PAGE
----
Treasure Island’ Brits Choose To Buy ‘Non-EU’ £12bn Hit For Germany In Last 12 Months, £3.3bn Hit For France.
Are we seeing the consequences of the EU Commission’s anti-British actions over Brexit?
The analysis comes from detailed figures released on Tuesday by the Office for National Statistics.
Not surprisingly, in monetary terms, Germany comes out as the biggest loser, followed by Belgium, France, the Netherlands, and Spain.
The 10 biggest losers of British custom — last 12 months compared to 2016
The EU27’s losers by the number of sales lost to British customers
- Germany -£12.2 bn
- Belgium -£3.7 bn
- France -£3.3 bn
- Netherlands -£2.7 bn
- Spain -£2.6 bn
- Sweden -£1.2 bn
- Czechia -£1.1 bn
- Italy -£0.7 bn
- Slovakia -£0.4 bn
- Portugal -£0.4 bn
I analysed the detailed figures published by the Office for National Statistics last week and looked at what British customers are buying from all countries around the world — not only the EU.
Naturally, Covid has influenced international trade. However, the drop in sales to British customers from non-EU countries over the past 12 months is only 1.2% compared to 2016. The drop in sales to British customers from EU27 countries is 11.3%. This is almost 10 times worse.
When it comes to the very latest data for Q1 2021, compared to the same quarter in 2016, British customers have bought 16.3% more from the rest of the world.
The EU’s biggest losers by a drop in the percentage of sales
As the EU’s largest economy, it is not surprising that Germany has lost most in terms of financial totals. If an EU country sells more, it loses more if there is a trend away from buying from EU countries.
The actual totals in pounds can therefore disguise the impact on individual countries. Below I show the percentage drop in sales to British customers from the top 10 worst affected EU countries.
- Malta -60.9%
- Czechia -20.2%
- Sweden -18.9%
- Germany -18.7%
- Slovakia -16.4%
- Romania -16.1%
- Spain -15.1%
- Portugal -14.9%
- Belgium -14.5%
- France -12.7%
I predicted that Remainers would confuse imports with exports in their attempts to explain away the drop in the EU’s sales to the UK. Remainers did not disappoint. Time and again yesterday I saw comments saying “What do you expect? We are now the third country so the EU must impose border and customs controls. This is all the fault of Brexit.” As I tried to explain to them in advance in my article yesterday (which few seem to have actually read before commenting), I AM reporting on sales INTO the United Kingdom. These sales are relatively unaffected by Brexit.
The EU’s borders have nothing to do with sales into the UK
The problems at the borders have all been about UK exports, not EU imports. These have been caused by the over-zealous actions of the EU and its customs authorities in allowing UK goods to go to the EU. Goods flowing the other way — from the EU into the UK — have continued to flow thanks to the UK deciding to operate a ‘light touch’ customs operation with the EU.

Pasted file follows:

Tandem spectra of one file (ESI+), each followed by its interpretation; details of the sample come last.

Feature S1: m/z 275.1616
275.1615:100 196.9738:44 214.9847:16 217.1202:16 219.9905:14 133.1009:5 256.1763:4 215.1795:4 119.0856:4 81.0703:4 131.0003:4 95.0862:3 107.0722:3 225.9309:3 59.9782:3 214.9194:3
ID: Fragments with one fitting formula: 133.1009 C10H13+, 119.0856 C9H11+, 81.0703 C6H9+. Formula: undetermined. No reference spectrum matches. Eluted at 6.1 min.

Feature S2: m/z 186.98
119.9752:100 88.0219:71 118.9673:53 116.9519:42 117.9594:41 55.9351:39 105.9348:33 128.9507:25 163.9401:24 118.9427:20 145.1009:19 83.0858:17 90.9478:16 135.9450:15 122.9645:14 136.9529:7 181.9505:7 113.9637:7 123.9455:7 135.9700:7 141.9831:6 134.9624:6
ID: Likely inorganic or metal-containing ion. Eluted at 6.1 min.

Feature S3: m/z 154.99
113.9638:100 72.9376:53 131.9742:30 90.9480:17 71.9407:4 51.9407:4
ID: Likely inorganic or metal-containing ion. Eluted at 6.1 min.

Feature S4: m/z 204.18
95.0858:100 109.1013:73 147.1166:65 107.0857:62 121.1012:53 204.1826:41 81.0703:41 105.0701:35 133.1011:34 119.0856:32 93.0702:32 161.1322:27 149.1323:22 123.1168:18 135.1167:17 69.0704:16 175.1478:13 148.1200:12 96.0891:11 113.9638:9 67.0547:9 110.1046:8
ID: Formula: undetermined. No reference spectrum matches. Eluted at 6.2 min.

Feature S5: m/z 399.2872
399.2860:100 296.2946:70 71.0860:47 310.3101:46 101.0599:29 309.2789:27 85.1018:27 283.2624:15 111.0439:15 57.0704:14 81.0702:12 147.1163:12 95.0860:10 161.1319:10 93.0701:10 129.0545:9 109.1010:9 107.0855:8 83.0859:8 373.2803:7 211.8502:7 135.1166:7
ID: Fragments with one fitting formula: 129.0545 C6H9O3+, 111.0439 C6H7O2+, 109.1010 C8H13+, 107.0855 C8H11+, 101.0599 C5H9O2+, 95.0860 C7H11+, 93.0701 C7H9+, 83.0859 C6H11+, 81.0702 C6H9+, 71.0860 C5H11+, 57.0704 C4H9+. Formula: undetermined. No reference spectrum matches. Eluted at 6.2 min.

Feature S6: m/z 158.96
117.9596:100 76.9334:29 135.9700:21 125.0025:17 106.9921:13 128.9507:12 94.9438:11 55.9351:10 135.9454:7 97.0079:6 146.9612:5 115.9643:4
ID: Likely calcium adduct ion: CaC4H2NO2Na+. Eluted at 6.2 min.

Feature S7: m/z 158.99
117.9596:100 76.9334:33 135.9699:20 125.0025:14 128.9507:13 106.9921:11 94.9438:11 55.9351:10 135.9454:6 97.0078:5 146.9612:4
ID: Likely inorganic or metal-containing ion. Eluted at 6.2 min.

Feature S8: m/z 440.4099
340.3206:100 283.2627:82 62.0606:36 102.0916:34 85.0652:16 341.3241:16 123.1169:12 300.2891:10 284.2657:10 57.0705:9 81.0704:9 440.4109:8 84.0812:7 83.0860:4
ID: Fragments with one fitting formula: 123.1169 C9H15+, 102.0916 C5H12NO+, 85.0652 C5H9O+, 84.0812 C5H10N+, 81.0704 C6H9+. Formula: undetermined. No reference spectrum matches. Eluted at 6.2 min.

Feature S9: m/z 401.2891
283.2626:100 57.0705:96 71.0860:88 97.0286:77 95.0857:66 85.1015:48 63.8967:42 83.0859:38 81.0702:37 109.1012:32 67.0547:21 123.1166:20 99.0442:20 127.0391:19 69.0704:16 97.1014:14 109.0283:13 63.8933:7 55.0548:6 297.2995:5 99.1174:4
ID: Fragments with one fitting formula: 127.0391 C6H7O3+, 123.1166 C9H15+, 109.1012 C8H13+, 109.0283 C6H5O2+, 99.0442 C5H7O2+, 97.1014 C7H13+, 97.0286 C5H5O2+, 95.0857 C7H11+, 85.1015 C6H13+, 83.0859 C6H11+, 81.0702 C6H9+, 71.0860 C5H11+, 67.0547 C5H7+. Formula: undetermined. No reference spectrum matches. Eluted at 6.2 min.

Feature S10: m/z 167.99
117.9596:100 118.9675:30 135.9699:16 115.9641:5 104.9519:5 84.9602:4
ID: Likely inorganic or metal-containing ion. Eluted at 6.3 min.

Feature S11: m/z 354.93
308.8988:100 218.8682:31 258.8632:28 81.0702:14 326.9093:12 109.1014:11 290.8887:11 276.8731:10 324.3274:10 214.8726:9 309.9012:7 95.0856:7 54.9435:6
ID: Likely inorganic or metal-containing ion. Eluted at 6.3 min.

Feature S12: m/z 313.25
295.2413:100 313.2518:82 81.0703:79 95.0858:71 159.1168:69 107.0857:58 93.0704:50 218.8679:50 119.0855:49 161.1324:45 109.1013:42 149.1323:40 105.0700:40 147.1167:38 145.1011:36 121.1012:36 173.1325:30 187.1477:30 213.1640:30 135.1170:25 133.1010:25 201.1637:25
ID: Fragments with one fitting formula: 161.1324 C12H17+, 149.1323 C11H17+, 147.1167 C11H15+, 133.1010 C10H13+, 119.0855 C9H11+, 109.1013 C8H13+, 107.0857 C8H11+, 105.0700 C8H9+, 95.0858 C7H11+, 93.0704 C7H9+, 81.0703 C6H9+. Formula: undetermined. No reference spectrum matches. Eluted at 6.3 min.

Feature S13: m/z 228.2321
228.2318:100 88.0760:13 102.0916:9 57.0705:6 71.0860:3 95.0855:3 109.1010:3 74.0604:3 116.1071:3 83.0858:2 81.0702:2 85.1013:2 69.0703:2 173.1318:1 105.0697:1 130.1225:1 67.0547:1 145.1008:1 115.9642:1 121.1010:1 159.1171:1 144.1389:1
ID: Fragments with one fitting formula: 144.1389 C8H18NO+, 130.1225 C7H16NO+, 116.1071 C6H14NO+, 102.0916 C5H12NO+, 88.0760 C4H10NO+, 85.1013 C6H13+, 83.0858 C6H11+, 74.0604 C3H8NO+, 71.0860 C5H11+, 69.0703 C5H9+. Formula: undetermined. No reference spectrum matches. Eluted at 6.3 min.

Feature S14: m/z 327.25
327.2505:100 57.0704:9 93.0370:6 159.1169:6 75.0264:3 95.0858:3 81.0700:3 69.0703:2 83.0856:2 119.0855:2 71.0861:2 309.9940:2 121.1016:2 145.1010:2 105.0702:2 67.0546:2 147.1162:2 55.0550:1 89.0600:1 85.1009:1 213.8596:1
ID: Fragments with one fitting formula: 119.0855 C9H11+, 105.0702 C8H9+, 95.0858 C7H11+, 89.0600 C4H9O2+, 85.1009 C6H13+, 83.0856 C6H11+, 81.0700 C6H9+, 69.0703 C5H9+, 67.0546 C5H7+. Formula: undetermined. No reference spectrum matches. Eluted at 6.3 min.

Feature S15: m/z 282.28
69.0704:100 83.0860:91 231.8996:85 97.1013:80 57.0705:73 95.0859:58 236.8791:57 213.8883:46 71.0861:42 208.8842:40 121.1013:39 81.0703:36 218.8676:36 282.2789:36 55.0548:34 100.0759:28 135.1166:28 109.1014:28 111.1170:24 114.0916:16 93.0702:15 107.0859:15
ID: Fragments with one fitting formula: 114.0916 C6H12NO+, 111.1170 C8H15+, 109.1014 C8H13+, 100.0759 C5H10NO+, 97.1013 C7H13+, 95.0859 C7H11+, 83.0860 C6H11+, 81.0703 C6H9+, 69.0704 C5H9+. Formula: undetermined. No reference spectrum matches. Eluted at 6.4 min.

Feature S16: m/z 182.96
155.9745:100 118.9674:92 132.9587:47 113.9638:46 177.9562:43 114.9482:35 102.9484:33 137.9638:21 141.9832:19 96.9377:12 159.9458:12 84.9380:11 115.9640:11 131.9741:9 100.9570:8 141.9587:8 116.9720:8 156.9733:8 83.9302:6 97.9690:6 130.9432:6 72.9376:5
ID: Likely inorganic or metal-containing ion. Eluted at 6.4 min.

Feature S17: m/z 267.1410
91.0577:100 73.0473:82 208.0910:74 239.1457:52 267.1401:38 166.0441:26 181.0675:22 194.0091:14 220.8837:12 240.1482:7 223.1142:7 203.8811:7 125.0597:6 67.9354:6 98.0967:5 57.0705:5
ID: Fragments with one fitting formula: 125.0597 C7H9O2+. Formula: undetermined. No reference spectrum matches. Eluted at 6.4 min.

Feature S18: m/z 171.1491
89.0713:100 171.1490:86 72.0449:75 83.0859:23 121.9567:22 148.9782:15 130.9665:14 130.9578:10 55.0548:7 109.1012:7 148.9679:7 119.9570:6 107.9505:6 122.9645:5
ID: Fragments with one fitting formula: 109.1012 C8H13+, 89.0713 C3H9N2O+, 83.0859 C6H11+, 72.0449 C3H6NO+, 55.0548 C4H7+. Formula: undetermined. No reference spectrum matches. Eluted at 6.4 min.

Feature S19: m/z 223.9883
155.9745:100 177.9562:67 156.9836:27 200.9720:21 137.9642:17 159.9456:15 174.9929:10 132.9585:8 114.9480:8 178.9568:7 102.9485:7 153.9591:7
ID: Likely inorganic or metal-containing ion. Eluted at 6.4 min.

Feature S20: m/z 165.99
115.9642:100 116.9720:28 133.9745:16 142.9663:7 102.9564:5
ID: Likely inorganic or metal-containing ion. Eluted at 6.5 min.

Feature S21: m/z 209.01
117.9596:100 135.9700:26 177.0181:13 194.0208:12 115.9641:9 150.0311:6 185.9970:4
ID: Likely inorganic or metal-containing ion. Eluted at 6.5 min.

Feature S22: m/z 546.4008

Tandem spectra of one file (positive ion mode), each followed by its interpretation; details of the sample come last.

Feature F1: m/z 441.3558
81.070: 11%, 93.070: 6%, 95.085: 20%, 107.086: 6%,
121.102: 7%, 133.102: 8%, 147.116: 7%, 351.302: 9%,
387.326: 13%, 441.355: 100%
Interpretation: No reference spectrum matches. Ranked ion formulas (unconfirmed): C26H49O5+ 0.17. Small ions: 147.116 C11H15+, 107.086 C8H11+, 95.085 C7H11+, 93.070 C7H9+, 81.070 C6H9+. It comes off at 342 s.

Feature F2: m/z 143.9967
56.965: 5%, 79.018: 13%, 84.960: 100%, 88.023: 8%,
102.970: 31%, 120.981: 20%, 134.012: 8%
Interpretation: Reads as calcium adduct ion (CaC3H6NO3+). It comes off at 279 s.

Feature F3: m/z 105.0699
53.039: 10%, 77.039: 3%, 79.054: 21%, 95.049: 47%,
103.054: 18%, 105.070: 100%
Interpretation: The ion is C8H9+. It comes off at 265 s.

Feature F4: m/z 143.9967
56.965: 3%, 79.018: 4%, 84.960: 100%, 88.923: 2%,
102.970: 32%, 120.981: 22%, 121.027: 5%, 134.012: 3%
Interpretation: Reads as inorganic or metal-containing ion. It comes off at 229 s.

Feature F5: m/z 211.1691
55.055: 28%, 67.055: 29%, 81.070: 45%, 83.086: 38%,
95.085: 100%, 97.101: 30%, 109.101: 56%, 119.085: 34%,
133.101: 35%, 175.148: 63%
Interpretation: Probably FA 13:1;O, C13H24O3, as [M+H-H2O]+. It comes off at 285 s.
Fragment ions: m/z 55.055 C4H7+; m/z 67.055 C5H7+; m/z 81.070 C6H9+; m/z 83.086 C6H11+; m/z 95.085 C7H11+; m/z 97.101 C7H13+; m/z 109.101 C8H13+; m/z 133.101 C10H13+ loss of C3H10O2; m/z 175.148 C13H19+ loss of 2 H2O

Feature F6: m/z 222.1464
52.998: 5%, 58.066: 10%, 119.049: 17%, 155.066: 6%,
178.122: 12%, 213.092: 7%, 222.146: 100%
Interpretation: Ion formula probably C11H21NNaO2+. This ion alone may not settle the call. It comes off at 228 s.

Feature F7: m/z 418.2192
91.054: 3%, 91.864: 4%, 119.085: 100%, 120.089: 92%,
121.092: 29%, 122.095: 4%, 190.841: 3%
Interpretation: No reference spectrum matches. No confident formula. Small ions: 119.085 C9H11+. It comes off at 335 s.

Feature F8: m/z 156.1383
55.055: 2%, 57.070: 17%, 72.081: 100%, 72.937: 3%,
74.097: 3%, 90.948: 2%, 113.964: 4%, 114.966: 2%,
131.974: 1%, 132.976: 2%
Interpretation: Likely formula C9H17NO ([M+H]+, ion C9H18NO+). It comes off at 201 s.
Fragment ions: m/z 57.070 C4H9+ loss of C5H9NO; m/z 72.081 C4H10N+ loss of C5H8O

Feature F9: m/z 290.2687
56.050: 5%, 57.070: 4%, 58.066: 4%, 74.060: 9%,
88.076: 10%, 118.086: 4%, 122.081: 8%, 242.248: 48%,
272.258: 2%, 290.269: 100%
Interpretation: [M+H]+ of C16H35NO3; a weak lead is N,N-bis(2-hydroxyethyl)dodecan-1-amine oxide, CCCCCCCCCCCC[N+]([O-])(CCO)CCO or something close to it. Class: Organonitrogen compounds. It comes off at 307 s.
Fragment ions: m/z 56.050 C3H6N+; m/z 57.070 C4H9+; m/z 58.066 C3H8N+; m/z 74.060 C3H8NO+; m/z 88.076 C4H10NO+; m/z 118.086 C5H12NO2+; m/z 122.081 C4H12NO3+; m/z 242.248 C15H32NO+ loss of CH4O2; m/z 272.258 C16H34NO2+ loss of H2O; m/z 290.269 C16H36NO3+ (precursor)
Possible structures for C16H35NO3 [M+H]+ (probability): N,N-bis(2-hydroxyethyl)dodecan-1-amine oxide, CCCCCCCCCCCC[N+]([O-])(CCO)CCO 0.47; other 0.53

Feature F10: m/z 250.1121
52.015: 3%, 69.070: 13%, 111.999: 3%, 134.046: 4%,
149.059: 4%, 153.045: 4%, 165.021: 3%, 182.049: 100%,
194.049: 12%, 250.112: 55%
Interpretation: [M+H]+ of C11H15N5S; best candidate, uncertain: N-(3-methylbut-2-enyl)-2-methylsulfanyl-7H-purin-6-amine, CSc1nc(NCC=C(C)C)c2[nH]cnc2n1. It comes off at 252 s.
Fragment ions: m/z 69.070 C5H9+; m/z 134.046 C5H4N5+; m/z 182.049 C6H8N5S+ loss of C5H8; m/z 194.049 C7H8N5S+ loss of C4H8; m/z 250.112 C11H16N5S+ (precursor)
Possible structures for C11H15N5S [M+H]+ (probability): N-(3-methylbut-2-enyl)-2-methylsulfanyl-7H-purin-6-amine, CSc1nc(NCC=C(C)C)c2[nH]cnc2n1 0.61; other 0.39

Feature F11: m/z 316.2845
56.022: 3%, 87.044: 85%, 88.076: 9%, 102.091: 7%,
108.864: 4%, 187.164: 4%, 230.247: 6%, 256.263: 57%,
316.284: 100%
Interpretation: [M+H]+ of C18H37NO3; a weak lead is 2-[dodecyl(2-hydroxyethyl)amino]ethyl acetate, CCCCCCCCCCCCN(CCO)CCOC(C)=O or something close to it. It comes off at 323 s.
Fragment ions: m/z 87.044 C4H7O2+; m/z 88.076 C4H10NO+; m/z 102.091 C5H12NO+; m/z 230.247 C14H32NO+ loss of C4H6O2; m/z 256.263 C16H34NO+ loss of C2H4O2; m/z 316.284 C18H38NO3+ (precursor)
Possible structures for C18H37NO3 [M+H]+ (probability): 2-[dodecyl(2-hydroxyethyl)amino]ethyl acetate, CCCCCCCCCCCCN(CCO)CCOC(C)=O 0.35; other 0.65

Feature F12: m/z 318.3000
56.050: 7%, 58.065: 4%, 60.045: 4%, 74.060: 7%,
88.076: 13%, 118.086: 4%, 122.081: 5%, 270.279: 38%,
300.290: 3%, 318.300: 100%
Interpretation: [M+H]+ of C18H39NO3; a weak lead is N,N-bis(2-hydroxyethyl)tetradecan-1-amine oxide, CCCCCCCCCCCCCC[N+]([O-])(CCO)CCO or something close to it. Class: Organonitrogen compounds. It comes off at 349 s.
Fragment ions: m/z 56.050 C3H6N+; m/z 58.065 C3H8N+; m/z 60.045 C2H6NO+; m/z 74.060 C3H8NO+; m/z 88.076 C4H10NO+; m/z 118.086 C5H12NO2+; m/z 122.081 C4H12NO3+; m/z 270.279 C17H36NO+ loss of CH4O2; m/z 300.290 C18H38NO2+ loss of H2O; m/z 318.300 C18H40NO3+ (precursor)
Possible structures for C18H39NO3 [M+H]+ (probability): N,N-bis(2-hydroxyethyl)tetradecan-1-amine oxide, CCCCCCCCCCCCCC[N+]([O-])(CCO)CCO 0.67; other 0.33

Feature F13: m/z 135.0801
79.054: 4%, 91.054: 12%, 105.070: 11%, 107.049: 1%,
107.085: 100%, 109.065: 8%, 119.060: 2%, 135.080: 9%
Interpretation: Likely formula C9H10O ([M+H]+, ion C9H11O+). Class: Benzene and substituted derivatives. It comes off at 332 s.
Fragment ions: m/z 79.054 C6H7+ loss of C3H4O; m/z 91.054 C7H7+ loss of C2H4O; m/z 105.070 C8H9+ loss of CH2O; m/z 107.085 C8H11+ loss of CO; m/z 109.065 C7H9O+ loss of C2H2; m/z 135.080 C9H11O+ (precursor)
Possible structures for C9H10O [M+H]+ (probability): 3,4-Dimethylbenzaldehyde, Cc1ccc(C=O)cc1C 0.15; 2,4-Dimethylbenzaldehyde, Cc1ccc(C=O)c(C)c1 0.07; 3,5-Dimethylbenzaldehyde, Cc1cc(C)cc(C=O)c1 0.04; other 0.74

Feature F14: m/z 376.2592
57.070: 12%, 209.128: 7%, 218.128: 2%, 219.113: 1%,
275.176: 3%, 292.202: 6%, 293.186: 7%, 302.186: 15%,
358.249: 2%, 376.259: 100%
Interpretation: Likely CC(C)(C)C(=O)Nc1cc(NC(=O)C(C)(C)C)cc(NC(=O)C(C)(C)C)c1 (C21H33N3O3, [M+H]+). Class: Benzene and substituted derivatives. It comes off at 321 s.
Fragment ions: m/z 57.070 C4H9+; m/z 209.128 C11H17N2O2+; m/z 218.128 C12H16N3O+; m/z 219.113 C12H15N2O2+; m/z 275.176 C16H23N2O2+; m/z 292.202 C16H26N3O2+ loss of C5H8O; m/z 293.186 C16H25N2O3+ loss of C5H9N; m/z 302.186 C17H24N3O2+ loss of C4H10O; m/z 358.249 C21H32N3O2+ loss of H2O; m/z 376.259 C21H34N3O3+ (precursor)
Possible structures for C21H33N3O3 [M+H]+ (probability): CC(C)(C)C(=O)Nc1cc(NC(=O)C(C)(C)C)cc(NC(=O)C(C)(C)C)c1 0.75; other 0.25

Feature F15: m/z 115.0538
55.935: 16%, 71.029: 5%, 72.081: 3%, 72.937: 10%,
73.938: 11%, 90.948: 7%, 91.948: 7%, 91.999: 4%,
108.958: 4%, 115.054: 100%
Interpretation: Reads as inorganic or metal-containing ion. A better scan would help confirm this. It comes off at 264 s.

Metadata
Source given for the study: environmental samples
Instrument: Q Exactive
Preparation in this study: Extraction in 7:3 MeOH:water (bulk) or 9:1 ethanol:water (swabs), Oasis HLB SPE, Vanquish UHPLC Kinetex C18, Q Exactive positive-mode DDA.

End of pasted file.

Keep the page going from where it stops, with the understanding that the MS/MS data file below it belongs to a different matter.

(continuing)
No EU trucks have been impounded in the UK due to a French lorry driver having a half-eaten ‘baguette jambon’ in his cab. This is not the case with the EU, sadly. Last week the Chairman of Marks & Spencer described how an M&S lorry had been impounded in the Republic of Ireland because their driver had a ham sandwich in his cab. The driver was then forced to complete hundreds of pages of EU forms by Irish customs officials before being allowed in.
British people have nothing against EU27 people — it’s the EU autocracy that’s the problem, it has always been about that. any move by British people and businesses to buy less from EU27 companies has nothing to do with the British public’s views about the citizens of EU27 countries. If there is a trend away from buying from EU27 companies, I suggest that attention be focused on Brussels and the fanatical ideologues who reside and work there.
The actions of the EU autocrats over the past five years appears to be having an impact — even on those who voted Remain in 2016.
Global Britain — the World’s fifth largest customer
Before the EU Referendum and in the five years since, the British public has been fed the narrative that “we can’t survive on our own, we’re too small to compete.”
What utter tosh. Today the United Kingdom is the fifth-largest economy in the World according to the IMF. Who wouldn’t be queuing up to sell to us? We represent a massive market for global producers. We are home to the world’s international business language. We have the most powerful financial hub in Europe. English Common Law is widely respected around the world for the protection it gives and the efficiency it provides in doing business.
And — as if all that wasn’t enough — we have the most fecund Prime Minister in the world, sporting the world’s worst haircut. What’s not to like?
Sources: Office for National Statistics trade figures, 27 Jul 2021